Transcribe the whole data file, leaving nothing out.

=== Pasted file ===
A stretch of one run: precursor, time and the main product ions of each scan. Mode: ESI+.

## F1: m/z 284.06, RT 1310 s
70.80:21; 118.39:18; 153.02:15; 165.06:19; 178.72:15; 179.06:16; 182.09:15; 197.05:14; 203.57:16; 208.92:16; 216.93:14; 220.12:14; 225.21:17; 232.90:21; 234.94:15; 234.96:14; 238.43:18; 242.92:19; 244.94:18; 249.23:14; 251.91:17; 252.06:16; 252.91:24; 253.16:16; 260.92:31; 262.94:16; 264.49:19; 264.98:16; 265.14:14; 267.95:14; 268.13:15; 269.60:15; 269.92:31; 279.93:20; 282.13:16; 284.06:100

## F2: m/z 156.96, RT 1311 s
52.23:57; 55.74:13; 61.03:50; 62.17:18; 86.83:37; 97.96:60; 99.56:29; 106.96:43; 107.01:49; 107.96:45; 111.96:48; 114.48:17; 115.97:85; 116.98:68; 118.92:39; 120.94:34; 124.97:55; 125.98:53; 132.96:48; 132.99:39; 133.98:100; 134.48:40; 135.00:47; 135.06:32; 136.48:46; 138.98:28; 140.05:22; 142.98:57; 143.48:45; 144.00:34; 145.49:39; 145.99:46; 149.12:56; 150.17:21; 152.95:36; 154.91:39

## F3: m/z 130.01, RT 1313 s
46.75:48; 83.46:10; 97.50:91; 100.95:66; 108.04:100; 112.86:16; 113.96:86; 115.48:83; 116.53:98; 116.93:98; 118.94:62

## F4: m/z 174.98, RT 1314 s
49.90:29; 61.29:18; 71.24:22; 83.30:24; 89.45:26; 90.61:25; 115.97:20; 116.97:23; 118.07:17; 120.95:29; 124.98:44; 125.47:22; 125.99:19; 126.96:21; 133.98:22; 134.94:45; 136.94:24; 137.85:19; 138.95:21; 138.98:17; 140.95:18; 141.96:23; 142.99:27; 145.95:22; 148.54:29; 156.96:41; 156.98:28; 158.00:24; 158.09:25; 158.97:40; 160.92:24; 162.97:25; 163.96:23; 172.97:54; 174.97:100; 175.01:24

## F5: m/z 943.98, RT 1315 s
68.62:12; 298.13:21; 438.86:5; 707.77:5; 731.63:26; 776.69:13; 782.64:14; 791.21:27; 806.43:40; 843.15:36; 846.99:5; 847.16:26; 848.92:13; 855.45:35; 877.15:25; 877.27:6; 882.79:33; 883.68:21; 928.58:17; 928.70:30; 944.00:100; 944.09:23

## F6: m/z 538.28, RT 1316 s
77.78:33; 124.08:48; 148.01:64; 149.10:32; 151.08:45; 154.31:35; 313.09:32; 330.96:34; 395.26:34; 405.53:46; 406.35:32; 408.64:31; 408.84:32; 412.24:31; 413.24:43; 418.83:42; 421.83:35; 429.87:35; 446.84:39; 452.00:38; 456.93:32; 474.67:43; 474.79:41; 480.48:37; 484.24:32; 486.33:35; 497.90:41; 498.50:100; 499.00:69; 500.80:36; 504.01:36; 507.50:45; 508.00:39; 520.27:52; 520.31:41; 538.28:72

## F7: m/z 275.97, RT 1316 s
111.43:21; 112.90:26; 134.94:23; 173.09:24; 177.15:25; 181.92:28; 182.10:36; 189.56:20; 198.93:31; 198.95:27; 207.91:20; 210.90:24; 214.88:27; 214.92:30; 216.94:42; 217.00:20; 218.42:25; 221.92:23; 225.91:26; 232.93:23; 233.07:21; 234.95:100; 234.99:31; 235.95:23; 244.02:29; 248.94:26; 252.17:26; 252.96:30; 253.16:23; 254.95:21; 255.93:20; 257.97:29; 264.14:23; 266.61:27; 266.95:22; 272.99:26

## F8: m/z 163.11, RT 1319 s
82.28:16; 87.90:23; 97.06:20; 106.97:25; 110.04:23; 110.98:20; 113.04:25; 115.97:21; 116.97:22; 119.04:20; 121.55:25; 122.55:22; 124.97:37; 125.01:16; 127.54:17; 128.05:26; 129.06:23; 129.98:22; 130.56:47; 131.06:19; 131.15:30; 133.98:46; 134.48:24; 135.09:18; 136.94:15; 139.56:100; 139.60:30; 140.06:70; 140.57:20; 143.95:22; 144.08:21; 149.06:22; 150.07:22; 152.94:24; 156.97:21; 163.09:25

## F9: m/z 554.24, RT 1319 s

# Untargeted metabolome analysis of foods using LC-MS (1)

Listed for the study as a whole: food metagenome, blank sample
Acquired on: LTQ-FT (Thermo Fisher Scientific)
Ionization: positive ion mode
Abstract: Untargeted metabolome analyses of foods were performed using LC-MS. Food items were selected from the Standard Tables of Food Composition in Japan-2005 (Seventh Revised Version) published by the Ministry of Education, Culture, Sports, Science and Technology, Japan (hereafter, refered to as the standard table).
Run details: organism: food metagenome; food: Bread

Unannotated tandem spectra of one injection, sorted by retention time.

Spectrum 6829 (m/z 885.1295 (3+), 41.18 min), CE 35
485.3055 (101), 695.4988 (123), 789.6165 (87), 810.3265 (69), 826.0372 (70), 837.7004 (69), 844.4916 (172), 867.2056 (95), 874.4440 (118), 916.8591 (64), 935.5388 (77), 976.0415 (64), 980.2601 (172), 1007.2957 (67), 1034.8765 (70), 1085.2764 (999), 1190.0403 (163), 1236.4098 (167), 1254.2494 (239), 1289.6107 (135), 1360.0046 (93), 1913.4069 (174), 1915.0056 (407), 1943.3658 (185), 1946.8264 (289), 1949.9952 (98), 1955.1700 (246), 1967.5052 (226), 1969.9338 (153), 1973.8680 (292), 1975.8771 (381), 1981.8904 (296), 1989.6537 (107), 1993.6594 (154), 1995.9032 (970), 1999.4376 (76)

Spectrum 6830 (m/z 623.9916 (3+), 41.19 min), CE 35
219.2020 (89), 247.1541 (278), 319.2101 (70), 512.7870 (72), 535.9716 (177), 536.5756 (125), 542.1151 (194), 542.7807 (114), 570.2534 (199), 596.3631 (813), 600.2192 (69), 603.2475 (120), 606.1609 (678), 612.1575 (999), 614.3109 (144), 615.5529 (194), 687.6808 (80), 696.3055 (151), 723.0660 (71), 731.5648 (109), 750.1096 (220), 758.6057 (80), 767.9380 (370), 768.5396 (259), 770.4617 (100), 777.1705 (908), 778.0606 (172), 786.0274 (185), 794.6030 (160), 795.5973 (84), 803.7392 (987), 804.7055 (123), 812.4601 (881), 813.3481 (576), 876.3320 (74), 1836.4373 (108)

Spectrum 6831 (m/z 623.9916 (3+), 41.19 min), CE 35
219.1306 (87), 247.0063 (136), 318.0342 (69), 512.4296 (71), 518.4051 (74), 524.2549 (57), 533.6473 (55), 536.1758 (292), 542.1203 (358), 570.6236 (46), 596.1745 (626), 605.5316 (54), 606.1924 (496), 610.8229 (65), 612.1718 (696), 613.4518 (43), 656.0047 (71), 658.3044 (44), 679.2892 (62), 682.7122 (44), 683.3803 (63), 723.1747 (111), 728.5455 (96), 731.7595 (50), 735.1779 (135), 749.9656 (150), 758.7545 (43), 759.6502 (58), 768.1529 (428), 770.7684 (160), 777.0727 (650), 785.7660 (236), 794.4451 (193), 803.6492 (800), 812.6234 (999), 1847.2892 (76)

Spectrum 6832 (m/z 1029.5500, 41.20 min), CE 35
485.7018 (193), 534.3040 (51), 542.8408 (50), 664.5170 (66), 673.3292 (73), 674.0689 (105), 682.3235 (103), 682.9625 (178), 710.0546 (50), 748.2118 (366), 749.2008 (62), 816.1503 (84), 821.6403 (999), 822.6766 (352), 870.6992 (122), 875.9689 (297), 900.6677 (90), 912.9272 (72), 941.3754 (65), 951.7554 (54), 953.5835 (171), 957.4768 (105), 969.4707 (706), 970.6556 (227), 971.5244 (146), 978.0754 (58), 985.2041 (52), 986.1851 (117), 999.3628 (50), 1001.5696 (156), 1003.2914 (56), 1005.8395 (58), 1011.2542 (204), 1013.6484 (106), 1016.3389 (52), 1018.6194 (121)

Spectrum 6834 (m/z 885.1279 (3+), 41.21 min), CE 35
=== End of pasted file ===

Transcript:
A stretch of one run: precursor, time and the main product ions of each scan. Mode: ESI+.

## F1: m/z 284.06, RT 1310 s
70.80:21; 118.39:18; 153.02:15; 165.06:19; 178.72:15; 179.06:16; 182.09:15; 197.05:14; 203.57:16; 208.92:16; 216.93:14; 220.12:14; 225.21:17; 232.90:21; 234.94:15; 234.96:14; 238.43:18; 242.92:19; 244.94:18; 249.23:14; 251.91:17; 252.06:16; 252.91:24; 253.16:16; 260.92:31; 262.94:16; 264.49:19; 264.98:16; 265.14:14; 267.95:14; 268.13:15; 269.60:15; 269.92:31; 279.93:20; 282.13:16; 284.06:100

## F2: m/z 156.96, RT 1311 s
52.23:57; 55.74:13; 61.03:50; 62.17:18; 86.83:37; 97.96:60; 99.56:29; 106.96:43; 107.01:49; 107.96:45; 111.96:48; 114.48:17; 115.97:85; 116.98:68; 118.92:39; 120.94:34; 124.97:55; 125.98:53; 132.96:48; 132.99:39; 133.98:100; 134.48:40; 135.00:47; 135.06:32; 136.48:46; 138.98:28; 140.05:22; 142.98:57; 143.48:45; 144.00:34; 145.49:39; 145.99:46; 149.12:56; 150.17:21; 152.95:36; 154.91:39

## F3: m/z 130.01, RT 1313 s
46.75:48; 83.46:10; 97.50:91; 100.95:66; 108.04:100; 112.86:16; 113.96:86; 115.48:83; 116.53:98; 116.93:98; 118.94:62

## F4: m/z 174.98, RT 1314 s
49.90:29; 61.29:18; 71.24:22; 83.30:24; 89.45:26; 90.61:25; 115.97:20; 116.97:23; 118.07:17; 120.95:29; 124.98:44; 125.47:22; 125.99:19; 126.96:21; 133.98:22; 134.94:45; 136.94:24; 137.85:19; 138.95:21; 138.98:17; 140.95:18; 141.96:23; 142.99:27; 145.95:22; 148.54:29; 156.96:41; 156.98:28; 158.00:24; 158.09:25; 158.97:40; 160.92:24; 162.97:25; 163.96:23; 172.97:54; 174.97:100; 175.01:24

## F5: m/z 943.98, RT 1315 s
68.62:12; 298.13:21; 438.86:5; 707.77:5; 731.63:26; 776.69:13; 782.64:14; 791.21:27; 806.43:40; 843.15:36; 846.99:5; 847.16:26; 848.92:13; 855.45:35; 877.15:25; 877.27:6; 882.79:33; 883.68:21; 928.58:17; 928.70:30; 944.00:100; 944.09:23

## F6: m/z 538.28, RT 1316 s
77.78:33; 124.08:48; 148.01:64; 149.10:32; 151.08:45; 154.31:35; 313.09:32; 330.96:34; 395.26:34; 405.53:46; 406.35:32; 408.64:31; 408.84:32; 412.24:31; 413.24:43; 418.83:42; 421.83:35; 429.87:35; 446.84:39; 452.00:38; 456.93:32; 474.67:43; 474.79:41; 480.48:37; 484.24:32; 486.33:35; 497.90:41; 498.50:100; 499.00:69; 500.80:36; 504.01:36; 507.50:45; 508.00:39; 520.27:52; 520.31:41; 538.28:72

## F7: m/z 275.97, RT 1316 s
111.43:21; 112.90:26; 134.94:23; 173.09:24; 177.15:25; 181.92:28; 182.10:36; 189.56:20; 198.93:31; 198.95:27; 207.91:20; 210.90:24; 214.88:27; 214.92:30; 216.94:42; 217.00:20; 218.42:25; 221.92:23; 225.91:26; 232.93:23; 233.07:21; 234.95:100; 234.99:31; 235.95:23; 244.02:29; 248.94:26; 252.17:26; 252.96:30; 253.16:23; 254.95:21; 255.93:20; 257.97:29; 264.14:23; 266.61:27; 266.95:22; 272.99:26

## F8: m/z 163.11, RT 1319 s
82.28:16; 87.90:23; 97.06:20; 106.97:25; 110.04:23; 110.98:20; 113.04:25; 115.97:21; 116.97:22; 119.04:20; 121.55:25; 122.55:22; 124.97:37; 125.01:16; 127.54:17; 128.05:26; 129.06:23; 129.98:22; 130.56:47; 131.06:19; 131.15:30; 133.98:46; 134.48:24; 135.09:18; 136.94:15; 139.56:100; 139.60:30; 140.06:70; 140.57:20; 143.95:22; 144.08:21; 149.06:22; 150.07:22; 152.94:24; 156.97:21; 163.09:25

## F9: m/z 554.24, RT 1319 s

# Untargeted metabolome analysis of foods using LC-MS (1)

Listed for the study as a whole: food metagenome, blank sample
Acquired on: LTQ-FT (Thermo Fisher Scientific)
Ionization: positive ion mode
Abstract: Untargeted metabolome analyses of foods were performed using LC-MS. Food items were selected from the Standard Tables of Food Composition in Japan-2005 (Seventh Revised Version) published by the Ministry of Education, Culture, Sports, Science and Technology, Japan (hereafter, refered to as the standard table).
Run details: organism: food metagenome; food: Bread

Unannotated tandem spectra of one injection, sorted by retention time.

Spectrum 6829 (m/z 885.1295 (3+), 41.18 min), CE 35
485.3055 (101), 695.4988 (123), 789.6165 (87), 810.3265 (69), 826.0372 (70), 837.7004 (69), 844.4916 (172), 867.2056 (95), 874.4440 (118), 916.8591 (64), 935.5388 (77), 976.0415 (64), 980.2601 (172), 1007.2957 (67), 1034.8765 (70), 1085.2764 (999), 1190.0403 (163), 1236.4098 (167), 1254.2494 (239), 1289.6107 (135), 1360.0046 (93), 1913.4069 (174), 1915.0056 (407), 1943.3658 (185), 1946.8264 (289), 1949.9952 (98), 1955.1700 (246), 1967.5052 (226), 1969.9338 (153), 1973.8680 (292), 1975.8771 (381), 1981.8904 (296), 1989.6537 (107), 1993.6594 (154), 1995.9032 (970), 1999.4376 (76)

Spectrum 6830 (m/z 623.9916 (3+), 41.19 min), CE 35
219.2020 (89), 247.1541 (278), 319.2101 (70), 512.7870 (72), 535.9716 (177), 536.5756 (125), 542.1151 (194), 542.7807 (114), 570.2534 (199), 596.3631 (813), 600.2192 (69), 603.2475 (120), 606.1609 (678), 612.1575 (999), 614.3109 (144), 615.5529 (194), 687.6808 (80), 696.3055 (151), 723.0660 (71), 731.5648 (109), 750.1096 (220), 758.6057 (80), 767.9380 (370), 768.5396 (259), 770.4617 (100), 777.1705 (908), 778.0606 (172), 786.0274 (185), 794.6030 (160), 795.5973 (84), 803.7392 (987), 804.7055 (123), 812.4601 (881), 813.3481 (576), 876.3320 (74), 1836.4373 (108)

Spectrum 6831 (m/z 623.9916 (3+), 41.19 min), CE 35
219.1306 (87), 247.0063 (136), 318.0342 (69), 512.4296 (71), 518.4051 (74), 524.2549 (57), 533.6473 (55), 536.1758 (292), 542.1203 (358), 570.6236 (46), 596.1745 (626), 605.5316 (54), 606.1924 (496), 610.8229 (65), 612.1718 (696), 613.4518 (43), 656.0047 (71), 658.3044 (44), 679.2892 (62), 682.7122 (44), 683.3803 (63), 723.1747 (111), 728.5455 (96), 731.7595 (50), 735.1779 (135), 749.9656 (150), 758.7545 (43), 759.6502 (58), 768.1529 (428), 770.7684 (160), 777.0727 (650), 785.7660 (236), 794.4451 (193), 803.6492 (800), 812.6234 (999), 1847.2892 (76)

Spectrum 6832 (m/z 1029.5500, 41.20 min), CE 35
485.7018 (193), 534.3040 (51), 542.8408 (50), 664.5170 (66), 673.3292 (73), 674.0689 (105), 682.3235 (103), 682.9625 (178), 710.0546 (50), 748.2118 (366), 749.2008 (62), 816.1503 (84), 821.6403 (999), 822.6766 (352), 870.6992 (122), 875.9689 (297), 900.6677 (90), 912.9272 (72), 941.3754 (65), 951.7554 (54), 953.5835 (171), 957.4768 (105), 969.4707 (706), 970.6556 (227), 971.5244 (146), 978.0754 (58), 985.2041 (52), 986.1851 (117), 999.3628 (50), 1001.5696 (156), 1003.2914 (56), 1005.8395 (58), 1011.2542 (204), 1013.6484 (106), 1016.3389 (52), 1018.6194 (121)

Spectrum 6834 (m/z 885.1279 (3+), 41.21 min), CE 35